One of the first things I did when my fiancé and I got engaged was to tell my sister: “Don’t let me do anything crazy.”
In the oft written-about, extraordinarily capacious world of wedding planning, after all, it’s easy to get distracted by – well, pretty much anything. Even in the world of things which actually need to be decided upon at some point, the complexity of some tasks – how should the open bar work? Whom to invite and whom to sternly warn not to talk politics? – is headache-inducing, and that’s well before you get to the individual touches which, like a temporal Charybdis, eat up time you would rather spend thinking about anything else.
The lists of ‘awesome wedding ideas’ that get bandied about on the internet sometimes read more like Cosmo’s infamously strange sex tips than anything sensible or desirable. You can hire a live painter, like a court minion hovering around for the best angle. You should probably come up with a custom Instagram hashtag for the big day. The choice of takeaway goodie to leave on plates at the reception is treated like it’s a matter of life and death. There are diagrams demonstrating how a bride can use the toilet while still wearing the poofiest of dresses. The newest Thing is apparently to release not doves or bubbles at your ceremony but butterflies (check out the comments on that article – I particularly like the suggestion of tattooing your names on the backs of chinchillas). And none of these things which strike me as an almost complete waste of time and energy are particular outliers, as it turns out; the marital industry seems to be headed this way en masse, spearheaded by sites like Offbeat Bride.
By far the most shocking thing about the process, however, has to be just how deep your pockets apparently have to stretch in order to throw a half-decent bash.
The average cost of a wedding in the United States in 2016, according to The Knot (which is a fabulously-organized and always helpful aggregator, I must point out), was $35,329. In the United Kingdom it’s £27,161, or $36,463. There are some caveats to these figures, of course: the UK figure includes the cost of a honeymoon and engagement ring, and the American figure includes the cost of an engagement ring and varies widely geographically across the country (Manhattan comes in at over $78,000, while Montana averages closer to $21,000). And, of course, both figures probably incorporate more than a few millionaires’ blowouts.
But still – I’m not weird for finding this to be completely insane, right? What possible reason, in a world plagued with economic uncertainty and divorce, would anyone have to spend a year’s entry salary for a (very lucky) college graduate on the events of a week or two in their lives? Despite what the rabid magazines and wedding planning websites want to tell us, even a ‘destination’ wedding that brings together family and friends from across the world surely doesn’t have to be that expensive.
Right now, based on our own budget, my and my partner’s wedding costs are probably going to come in at half as much as the American average – which still seems awfully extravagant. It’s extremely hard for me to wrap my head around the idea that anyone would need one single photographer so much that they’d be willing to fly them in from another country to be there on the day, or that anyone needs a $5,000 dress, or even a $2,000 dress, which they will wear for maybe eight hours and then never touch again.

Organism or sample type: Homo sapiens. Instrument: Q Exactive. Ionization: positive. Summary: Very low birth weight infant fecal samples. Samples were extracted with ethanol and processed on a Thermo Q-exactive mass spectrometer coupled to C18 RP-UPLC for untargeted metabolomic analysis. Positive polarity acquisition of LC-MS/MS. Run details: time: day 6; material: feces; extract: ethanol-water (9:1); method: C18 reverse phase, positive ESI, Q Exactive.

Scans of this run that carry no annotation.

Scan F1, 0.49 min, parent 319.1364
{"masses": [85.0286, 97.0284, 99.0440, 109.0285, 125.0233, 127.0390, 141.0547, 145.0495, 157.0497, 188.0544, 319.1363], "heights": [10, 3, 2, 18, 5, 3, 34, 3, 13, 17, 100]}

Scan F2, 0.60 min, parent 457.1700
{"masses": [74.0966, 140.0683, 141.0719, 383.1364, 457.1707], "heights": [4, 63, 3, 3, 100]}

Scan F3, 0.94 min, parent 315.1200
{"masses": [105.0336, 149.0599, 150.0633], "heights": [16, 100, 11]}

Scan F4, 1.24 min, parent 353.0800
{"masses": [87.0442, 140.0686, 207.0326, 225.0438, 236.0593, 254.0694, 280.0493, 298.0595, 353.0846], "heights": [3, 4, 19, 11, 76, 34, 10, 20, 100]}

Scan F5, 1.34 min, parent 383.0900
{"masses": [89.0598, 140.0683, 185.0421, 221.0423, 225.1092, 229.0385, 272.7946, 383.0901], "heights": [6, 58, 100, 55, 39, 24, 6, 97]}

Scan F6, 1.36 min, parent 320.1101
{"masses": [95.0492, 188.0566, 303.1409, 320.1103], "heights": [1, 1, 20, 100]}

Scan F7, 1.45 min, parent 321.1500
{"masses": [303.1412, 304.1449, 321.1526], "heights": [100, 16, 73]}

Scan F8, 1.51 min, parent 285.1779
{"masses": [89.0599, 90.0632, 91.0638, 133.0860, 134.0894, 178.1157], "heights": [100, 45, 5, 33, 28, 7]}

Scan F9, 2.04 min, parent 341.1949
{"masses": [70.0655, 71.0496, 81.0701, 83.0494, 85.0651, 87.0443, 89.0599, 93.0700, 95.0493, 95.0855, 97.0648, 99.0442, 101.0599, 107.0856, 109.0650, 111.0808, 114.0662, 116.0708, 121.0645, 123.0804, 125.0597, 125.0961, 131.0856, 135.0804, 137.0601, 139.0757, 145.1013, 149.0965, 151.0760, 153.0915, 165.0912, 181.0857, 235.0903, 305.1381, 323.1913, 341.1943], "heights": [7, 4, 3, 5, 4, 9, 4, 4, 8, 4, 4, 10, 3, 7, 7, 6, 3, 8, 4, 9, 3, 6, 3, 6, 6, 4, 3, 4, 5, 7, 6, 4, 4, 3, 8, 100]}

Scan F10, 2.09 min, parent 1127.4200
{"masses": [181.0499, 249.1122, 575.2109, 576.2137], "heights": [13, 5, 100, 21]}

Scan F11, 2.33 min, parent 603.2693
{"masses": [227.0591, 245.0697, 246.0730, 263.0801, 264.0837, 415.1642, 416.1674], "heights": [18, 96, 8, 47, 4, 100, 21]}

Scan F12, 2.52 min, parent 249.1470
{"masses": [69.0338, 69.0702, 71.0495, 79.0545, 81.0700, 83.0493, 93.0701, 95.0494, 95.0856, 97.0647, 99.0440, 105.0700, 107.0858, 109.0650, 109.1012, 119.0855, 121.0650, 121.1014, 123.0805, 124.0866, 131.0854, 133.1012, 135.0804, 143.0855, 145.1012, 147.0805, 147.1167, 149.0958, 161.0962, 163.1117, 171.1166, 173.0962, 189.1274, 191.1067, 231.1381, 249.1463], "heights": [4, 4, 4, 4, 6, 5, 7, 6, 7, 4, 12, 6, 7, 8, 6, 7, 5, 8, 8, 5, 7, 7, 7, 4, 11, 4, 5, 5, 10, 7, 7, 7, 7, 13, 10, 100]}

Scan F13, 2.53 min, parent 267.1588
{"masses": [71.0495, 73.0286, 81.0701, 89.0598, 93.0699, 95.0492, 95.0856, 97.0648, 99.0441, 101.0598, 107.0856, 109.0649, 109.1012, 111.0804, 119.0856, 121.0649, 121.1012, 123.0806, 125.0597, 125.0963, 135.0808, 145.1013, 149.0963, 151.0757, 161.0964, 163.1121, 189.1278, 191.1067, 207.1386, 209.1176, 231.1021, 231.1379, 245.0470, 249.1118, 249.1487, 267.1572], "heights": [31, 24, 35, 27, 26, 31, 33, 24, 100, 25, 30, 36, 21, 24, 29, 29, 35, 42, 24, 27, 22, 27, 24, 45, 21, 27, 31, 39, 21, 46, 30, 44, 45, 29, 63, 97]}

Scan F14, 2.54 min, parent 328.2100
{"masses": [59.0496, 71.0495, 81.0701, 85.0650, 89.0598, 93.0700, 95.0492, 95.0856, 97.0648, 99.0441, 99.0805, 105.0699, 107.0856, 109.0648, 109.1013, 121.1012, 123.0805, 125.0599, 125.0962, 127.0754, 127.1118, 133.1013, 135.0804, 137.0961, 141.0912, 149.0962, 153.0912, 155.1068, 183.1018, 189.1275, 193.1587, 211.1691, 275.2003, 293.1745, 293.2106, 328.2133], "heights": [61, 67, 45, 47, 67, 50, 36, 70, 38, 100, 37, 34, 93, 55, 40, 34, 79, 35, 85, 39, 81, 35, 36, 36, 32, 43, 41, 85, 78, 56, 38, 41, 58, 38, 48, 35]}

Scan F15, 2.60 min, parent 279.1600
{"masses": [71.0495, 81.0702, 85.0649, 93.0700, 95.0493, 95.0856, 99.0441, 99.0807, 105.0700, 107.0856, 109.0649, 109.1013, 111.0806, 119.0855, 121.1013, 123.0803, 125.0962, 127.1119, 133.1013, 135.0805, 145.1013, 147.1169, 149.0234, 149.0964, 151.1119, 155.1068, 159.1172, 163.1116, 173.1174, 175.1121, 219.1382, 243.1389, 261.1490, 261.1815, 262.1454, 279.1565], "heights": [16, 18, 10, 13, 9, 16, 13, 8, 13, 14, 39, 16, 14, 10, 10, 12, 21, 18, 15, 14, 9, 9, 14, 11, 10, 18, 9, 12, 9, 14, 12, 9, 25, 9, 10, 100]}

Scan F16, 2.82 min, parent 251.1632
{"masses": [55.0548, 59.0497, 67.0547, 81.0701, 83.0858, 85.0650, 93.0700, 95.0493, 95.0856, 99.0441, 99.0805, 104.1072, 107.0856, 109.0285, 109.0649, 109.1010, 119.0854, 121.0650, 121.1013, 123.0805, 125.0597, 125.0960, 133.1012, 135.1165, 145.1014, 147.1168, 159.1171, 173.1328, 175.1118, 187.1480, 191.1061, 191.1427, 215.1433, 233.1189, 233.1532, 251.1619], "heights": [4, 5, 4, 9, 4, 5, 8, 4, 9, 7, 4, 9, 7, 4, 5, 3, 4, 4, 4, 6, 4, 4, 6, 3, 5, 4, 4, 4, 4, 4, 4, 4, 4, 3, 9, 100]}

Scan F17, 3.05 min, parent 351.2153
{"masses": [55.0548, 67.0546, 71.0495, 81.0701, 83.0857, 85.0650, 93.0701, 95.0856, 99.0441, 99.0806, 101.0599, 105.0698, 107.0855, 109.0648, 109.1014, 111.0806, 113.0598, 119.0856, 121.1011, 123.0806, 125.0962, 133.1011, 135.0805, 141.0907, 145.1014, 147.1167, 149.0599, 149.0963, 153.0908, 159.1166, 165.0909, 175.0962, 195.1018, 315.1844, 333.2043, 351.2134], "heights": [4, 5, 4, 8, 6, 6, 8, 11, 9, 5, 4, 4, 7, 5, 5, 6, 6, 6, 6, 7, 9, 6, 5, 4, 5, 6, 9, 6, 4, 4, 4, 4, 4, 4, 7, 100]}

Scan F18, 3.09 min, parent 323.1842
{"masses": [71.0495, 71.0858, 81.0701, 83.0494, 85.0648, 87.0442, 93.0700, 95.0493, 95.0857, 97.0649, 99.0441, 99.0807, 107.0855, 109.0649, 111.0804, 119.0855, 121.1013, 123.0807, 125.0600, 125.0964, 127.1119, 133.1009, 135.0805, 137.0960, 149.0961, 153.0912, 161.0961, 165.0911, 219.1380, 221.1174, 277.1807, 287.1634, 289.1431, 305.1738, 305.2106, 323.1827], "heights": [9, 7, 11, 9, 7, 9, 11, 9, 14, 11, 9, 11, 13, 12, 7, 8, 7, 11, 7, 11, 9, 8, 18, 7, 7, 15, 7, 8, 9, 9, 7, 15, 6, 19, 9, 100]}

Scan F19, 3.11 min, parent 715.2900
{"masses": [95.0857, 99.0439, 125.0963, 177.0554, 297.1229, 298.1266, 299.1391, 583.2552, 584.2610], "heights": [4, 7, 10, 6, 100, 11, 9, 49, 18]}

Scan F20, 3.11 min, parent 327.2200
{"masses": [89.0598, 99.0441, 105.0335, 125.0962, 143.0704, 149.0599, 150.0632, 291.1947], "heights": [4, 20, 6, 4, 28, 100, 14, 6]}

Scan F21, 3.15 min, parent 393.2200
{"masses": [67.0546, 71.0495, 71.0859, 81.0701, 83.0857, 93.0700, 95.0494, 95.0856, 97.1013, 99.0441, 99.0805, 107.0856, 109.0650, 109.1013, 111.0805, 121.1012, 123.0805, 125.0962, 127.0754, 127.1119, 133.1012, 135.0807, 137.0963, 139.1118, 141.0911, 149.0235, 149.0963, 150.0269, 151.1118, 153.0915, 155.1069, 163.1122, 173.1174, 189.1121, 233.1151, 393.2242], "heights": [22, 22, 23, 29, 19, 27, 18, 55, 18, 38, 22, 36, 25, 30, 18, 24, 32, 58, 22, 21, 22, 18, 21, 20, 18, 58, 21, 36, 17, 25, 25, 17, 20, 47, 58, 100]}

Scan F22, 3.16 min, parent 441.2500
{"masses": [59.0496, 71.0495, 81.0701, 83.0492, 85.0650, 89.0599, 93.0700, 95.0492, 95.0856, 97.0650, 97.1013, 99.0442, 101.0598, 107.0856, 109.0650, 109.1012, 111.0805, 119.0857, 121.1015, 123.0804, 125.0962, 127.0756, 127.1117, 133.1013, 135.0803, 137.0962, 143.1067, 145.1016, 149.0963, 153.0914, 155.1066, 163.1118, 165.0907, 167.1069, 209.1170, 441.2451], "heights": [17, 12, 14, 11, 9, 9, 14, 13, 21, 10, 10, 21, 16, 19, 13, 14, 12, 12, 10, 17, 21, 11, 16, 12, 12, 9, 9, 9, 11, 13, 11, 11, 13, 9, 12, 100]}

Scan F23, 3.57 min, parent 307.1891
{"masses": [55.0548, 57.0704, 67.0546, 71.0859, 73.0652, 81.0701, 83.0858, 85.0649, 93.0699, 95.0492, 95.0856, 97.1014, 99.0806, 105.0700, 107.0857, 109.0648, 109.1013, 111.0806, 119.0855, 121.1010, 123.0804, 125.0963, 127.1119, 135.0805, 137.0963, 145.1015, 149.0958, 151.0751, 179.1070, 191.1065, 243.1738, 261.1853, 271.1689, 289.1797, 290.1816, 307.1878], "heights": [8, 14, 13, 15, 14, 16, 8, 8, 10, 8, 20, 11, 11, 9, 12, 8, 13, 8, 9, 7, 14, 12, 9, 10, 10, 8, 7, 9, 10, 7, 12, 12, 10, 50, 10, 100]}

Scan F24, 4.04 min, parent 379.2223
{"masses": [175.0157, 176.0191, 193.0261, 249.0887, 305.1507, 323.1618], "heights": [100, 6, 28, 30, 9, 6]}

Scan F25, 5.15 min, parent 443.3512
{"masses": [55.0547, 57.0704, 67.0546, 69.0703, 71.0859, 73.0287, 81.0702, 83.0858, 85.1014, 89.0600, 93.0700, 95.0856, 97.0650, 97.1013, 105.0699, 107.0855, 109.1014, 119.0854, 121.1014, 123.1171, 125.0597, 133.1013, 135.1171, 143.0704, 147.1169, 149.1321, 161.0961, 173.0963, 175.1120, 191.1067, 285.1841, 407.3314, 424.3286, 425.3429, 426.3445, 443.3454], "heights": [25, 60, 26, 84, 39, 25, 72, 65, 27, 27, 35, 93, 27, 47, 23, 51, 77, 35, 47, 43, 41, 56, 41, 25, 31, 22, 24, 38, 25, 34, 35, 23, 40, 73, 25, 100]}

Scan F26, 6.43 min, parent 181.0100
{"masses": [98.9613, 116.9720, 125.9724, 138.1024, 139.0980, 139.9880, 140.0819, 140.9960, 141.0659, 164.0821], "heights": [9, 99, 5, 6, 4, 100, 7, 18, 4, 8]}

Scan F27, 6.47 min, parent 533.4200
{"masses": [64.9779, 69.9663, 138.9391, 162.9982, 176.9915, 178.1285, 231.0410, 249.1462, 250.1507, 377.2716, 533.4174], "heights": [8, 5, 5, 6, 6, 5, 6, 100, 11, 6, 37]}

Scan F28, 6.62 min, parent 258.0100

Here’s the thing, though: I fell in love, during a brief weekend visit to my sister last month, with TLC’s reality show Say Yes To The Dress, which follows brides during their search for the ideal gown. I love all the versions of it that I’ve seen – the New York edition, with its strong orientation towards the bride’s personal happiness and its (frankly startling) body positivity; the UK version, set in a shop in Essex, which is somewhat gentler, certainly less dramatic, and almost always cheaper, but just as fashionable. My favorite edition, however, has to be the Atlanta series based at Bridals by Lori. I laughed for what felt like half an hour over consultant Monte Durham’s happy fainting spells when he heard a bride wanted to look like Jackie O; there’s something voyeuristically pleasurable, in every episode, about the encounter with bickering families who come in looking for their daughter or sister to be a quintessential Southern Belle, or the dreadful moment when a member of an entourage’s face twists up and they say ‘naw.’
As much as I am horrified by the drama and the cost (the damn cost!), and by the alien concept that there are still women in the world who have been dreaming about looking like a princess on their wedding day since they were six, it’s hard not to be touched by all of this. It’s very hard indeed not to be vicariously proud of women feeling beautiful and precious in their skin and in that one perfect piece of fabric, and to want to someday feel the same, damn the resources it takes.
I’m going to order what I hope to wear online in December, and try it on over Christmas. I won’t be spending thousands, but I will get my mum and my sister to wait in the room for me, and parade out like I’m on a runway, and hope that they cry. Because maybe a little drama is permissible – and it might just make the whole thing great.
[Written while listening to a first-draft Spotify playlist of wedding reception songs that was compiled 11 months in advance of the Big Day, because I’m a hypocrite. A very happy one.]